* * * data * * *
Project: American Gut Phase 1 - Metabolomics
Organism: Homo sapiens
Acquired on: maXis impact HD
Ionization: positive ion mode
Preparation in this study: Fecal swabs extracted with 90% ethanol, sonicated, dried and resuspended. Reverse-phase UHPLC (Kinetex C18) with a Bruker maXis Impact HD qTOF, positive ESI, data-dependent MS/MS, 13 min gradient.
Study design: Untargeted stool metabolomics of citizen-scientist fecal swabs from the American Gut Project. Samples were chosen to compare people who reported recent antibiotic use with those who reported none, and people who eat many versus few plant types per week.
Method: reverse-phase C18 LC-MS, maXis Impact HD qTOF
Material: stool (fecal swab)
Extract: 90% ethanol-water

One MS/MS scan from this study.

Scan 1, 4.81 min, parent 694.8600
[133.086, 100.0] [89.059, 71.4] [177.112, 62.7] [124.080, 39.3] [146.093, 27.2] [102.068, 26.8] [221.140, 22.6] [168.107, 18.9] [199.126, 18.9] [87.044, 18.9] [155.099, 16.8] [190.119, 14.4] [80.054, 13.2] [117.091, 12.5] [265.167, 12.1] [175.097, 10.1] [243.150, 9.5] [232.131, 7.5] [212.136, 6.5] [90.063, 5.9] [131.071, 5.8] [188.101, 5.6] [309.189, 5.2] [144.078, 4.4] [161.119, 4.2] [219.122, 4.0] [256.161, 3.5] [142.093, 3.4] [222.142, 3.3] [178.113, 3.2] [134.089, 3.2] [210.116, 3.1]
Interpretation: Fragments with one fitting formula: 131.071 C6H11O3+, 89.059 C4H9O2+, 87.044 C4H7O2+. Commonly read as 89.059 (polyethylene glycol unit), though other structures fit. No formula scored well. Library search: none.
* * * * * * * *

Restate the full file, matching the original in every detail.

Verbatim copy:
Project: American Gut Phase 1 - Metabolomics
Organism: Homo sapiens
Acquired on: maXis impact HD
Ionization: positive ion mode
Preparation in this study: Fecal swabs extracted with 90% ethanol, sonicated, dried and resuspended. Reverse-phase UHPLC (Kinetex C18) with a Bruker maXis Impact HD qTOF, positive ESI, data-dependent MS/MS, 13 min gradient.
Study design: Untargeted stool metabolomics of citizen-scientist fecal swabs from the American Gut Project. Samples were chosen to compare people who reported recent antibiotic use with those who reported none, and people who eat many versus few plant types per week.
Method: reverse-phase C18 LC-MS, maXis Impact HD qTOF
Material: stool (fecal swab)
Extract: 90% ethanol-water

One MS/MS scan from this study.

Scan 1, 4.81 min, parent 694.8600
[133.086, 100.0] [89.059, 71.4] [177.112, 62.7] [124.080, 39.3] [146.093, 27.2] [102.068, 26.8] [221.140, 22.6] [168.107, 18.9] [199.126, 18.9] [87.044, 18.9] [155.099, 16.8] [190.119, 14.4] [80.054, 13.2] [117.091, 12.5] [265.167, 12.1] [175.097, 10.1] [243.150, 9.5] [232.131, 7.5] [212.136, 6.5] [90.063, 5.9] [131.071, 5.8] [188.101, 5.6] [309.189, 5.2] [144.078, 4.4] [161.119, 4.2] [219.122, 4.0] [256.161, 3.5] [142.093, 3.4] [222.142, 3.3] [178.113, 3.2] [134.089, 3.2] [210.116, 3.1]
Interpretation: Fragments with one fitting formula: 131.071 C6H11O3+, 89.059 C4H9O2+, 87.044 C4H7O2+. Commonly read as 89.059 (polyethylene glycol unit), though other structures fit. No formula scored well. Library search: none.